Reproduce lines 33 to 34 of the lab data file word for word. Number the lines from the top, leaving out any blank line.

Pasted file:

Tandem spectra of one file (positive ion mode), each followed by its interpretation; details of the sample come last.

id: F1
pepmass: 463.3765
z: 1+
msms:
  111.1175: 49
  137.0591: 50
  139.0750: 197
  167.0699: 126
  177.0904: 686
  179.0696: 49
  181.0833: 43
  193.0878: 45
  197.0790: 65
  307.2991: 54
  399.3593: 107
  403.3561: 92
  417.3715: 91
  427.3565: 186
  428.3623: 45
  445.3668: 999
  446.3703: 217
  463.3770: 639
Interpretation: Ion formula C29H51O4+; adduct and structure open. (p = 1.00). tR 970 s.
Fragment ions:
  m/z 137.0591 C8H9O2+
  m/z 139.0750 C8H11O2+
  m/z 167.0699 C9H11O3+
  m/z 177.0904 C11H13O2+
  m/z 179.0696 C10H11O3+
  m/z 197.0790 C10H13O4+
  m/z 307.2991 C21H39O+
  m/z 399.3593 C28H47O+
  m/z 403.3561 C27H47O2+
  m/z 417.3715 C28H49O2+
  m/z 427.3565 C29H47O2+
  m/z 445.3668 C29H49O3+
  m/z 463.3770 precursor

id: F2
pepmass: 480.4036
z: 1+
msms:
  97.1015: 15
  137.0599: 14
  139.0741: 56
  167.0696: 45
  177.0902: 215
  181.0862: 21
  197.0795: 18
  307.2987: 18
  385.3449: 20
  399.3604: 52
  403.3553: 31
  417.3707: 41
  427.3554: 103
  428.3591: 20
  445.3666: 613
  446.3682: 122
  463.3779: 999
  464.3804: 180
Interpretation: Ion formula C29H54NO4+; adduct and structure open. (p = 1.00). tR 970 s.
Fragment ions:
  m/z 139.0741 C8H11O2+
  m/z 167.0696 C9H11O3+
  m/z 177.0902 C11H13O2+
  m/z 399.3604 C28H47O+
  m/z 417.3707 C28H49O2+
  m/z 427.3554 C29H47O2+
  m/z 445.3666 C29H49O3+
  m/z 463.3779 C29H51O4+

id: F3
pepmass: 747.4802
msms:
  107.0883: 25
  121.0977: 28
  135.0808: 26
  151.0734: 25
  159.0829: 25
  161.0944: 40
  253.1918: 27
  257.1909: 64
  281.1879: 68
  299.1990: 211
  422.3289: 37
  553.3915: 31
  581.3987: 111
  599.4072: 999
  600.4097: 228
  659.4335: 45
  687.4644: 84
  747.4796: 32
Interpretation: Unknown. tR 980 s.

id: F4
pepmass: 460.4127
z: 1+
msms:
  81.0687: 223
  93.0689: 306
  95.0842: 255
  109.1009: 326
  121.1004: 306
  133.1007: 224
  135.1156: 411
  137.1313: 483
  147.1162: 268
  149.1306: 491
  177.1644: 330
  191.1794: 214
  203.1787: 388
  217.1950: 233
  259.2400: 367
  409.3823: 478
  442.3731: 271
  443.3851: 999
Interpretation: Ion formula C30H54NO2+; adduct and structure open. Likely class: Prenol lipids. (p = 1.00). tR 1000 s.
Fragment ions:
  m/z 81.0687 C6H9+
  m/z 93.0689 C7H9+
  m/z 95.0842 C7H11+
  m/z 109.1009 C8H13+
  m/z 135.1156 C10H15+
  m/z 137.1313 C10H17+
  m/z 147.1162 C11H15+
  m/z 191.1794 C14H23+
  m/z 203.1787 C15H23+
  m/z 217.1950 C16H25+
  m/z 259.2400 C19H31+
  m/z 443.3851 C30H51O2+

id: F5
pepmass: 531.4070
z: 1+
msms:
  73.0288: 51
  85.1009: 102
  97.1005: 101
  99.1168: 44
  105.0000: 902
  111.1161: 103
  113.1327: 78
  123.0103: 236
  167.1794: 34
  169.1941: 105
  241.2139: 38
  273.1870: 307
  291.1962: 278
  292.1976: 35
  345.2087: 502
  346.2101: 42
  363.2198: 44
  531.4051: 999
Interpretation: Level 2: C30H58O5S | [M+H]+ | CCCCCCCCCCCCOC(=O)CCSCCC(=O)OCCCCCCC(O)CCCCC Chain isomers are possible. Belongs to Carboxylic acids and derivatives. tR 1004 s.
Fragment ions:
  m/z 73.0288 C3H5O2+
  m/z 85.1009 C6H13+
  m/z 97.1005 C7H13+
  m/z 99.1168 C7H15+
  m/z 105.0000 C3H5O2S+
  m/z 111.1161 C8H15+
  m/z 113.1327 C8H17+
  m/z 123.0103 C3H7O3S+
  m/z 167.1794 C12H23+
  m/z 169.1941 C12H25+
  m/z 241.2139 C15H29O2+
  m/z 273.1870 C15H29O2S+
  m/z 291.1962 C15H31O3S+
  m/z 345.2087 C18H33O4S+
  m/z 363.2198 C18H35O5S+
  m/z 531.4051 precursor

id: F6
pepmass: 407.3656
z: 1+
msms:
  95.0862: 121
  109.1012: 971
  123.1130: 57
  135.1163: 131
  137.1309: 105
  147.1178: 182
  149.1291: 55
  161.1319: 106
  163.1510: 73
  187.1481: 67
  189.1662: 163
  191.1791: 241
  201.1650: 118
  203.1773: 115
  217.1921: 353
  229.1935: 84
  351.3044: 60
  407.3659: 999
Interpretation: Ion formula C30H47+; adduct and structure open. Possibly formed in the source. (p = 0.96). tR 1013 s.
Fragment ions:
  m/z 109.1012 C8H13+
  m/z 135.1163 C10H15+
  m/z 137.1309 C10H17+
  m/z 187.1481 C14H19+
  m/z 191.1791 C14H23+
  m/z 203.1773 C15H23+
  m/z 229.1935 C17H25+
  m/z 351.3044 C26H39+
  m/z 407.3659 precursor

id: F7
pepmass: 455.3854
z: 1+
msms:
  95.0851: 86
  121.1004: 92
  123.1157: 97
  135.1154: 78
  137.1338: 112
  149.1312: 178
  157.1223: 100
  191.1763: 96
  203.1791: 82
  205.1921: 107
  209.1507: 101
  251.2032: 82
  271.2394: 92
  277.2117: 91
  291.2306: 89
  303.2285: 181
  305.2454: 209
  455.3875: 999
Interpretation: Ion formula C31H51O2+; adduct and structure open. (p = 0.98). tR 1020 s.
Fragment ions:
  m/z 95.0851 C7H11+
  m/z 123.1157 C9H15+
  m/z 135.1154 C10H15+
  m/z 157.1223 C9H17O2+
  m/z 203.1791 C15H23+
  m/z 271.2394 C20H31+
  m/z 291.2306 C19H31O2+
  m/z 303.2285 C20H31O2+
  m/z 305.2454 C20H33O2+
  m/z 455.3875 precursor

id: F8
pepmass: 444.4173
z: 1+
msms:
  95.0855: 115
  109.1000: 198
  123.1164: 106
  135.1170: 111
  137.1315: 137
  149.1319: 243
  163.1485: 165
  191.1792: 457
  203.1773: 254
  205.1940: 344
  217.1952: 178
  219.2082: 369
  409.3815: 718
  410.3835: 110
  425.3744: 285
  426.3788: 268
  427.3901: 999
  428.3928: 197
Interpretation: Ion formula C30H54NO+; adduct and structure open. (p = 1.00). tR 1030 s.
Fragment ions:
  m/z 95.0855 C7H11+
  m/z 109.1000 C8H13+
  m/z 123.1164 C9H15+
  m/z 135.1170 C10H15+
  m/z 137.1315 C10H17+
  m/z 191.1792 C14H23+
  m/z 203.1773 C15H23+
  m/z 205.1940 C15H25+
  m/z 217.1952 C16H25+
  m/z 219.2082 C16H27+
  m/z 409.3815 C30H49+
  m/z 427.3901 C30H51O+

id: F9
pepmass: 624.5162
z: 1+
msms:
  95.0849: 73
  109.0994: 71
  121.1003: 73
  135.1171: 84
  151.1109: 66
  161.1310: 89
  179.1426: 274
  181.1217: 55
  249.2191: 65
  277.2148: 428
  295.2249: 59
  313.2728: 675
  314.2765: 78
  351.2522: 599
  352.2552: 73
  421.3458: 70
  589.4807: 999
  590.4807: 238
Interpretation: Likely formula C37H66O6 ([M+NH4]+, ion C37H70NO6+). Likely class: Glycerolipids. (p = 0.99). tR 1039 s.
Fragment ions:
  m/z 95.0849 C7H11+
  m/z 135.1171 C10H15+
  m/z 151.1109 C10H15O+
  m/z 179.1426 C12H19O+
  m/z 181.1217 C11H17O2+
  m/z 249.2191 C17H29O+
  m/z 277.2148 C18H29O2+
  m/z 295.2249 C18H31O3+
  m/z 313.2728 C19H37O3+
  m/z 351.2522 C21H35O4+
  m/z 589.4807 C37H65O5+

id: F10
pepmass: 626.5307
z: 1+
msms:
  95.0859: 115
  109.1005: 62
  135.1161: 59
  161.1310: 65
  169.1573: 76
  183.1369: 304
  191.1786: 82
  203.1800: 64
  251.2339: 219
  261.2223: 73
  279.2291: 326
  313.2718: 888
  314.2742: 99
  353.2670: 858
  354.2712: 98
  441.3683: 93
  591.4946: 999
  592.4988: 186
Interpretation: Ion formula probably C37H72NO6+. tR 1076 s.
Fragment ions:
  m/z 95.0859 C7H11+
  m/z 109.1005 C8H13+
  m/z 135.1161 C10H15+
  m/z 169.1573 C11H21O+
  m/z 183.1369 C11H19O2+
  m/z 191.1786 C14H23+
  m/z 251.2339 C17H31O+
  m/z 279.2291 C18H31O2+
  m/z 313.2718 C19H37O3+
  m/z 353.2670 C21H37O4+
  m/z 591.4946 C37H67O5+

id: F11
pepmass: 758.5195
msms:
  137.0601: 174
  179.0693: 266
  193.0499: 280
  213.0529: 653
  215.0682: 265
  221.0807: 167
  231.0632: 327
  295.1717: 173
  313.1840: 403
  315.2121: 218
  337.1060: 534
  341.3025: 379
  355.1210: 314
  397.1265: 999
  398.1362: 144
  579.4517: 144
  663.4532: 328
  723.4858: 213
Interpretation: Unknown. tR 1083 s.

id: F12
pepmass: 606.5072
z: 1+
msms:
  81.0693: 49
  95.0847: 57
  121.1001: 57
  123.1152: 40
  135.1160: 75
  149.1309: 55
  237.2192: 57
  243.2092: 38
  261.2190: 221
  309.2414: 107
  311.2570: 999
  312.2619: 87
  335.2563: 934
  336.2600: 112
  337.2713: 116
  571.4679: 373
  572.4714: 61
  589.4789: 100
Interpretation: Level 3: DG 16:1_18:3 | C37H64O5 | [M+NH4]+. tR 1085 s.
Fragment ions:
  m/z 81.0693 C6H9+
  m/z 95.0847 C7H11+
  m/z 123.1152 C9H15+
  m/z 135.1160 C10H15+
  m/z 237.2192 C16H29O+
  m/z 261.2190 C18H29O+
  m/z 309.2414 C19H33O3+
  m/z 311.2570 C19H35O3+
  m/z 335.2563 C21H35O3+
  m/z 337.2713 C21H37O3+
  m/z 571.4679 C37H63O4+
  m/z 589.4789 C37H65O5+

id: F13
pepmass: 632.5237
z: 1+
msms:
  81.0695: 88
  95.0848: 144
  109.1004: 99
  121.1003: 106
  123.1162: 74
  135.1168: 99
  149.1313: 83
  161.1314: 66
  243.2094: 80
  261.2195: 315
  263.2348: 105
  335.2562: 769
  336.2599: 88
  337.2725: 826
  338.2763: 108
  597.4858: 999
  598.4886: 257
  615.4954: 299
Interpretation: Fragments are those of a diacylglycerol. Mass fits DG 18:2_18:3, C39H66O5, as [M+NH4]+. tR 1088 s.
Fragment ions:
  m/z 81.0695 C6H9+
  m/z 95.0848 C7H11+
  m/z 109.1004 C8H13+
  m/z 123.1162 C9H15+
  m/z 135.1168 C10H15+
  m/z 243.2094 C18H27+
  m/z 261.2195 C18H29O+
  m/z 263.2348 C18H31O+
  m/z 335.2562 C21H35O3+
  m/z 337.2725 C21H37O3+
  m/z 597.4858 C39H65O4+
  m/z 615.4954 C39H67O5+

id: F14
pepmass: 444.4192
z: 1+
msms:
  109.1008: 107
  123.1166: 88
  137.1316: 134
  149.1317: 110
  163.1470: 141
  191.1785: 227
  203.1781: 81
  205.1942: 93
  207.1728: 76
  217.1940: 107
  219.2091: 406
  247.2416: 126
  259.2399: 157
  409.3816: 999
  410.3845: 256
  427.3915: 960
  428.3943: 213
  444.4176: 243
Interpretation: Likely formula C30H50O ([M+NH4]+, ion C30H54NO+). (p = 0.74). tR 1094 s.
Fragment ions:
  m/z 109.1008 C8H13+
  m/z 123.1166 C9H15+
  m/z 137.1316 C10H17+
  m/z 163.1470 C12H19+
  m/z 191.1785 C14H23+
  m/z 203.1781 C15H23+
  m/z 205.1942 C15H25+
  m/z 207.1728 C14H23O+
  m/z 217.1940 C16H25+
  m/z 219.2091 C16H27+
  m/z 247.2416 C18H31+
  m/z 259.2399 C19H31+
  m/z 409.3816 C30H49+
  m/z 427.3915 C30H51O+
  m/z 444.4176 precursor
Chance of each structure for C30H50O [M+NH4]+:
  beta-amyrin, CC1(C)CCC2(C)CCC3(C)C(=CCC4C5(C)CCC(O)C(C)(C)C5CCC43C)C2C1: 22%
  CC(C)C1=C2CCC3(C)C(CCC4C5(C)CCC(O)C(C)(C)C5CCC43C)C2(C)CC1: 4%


  m/z 399.3593 C28H47O+
  m/z 403.3561 C27H47O2+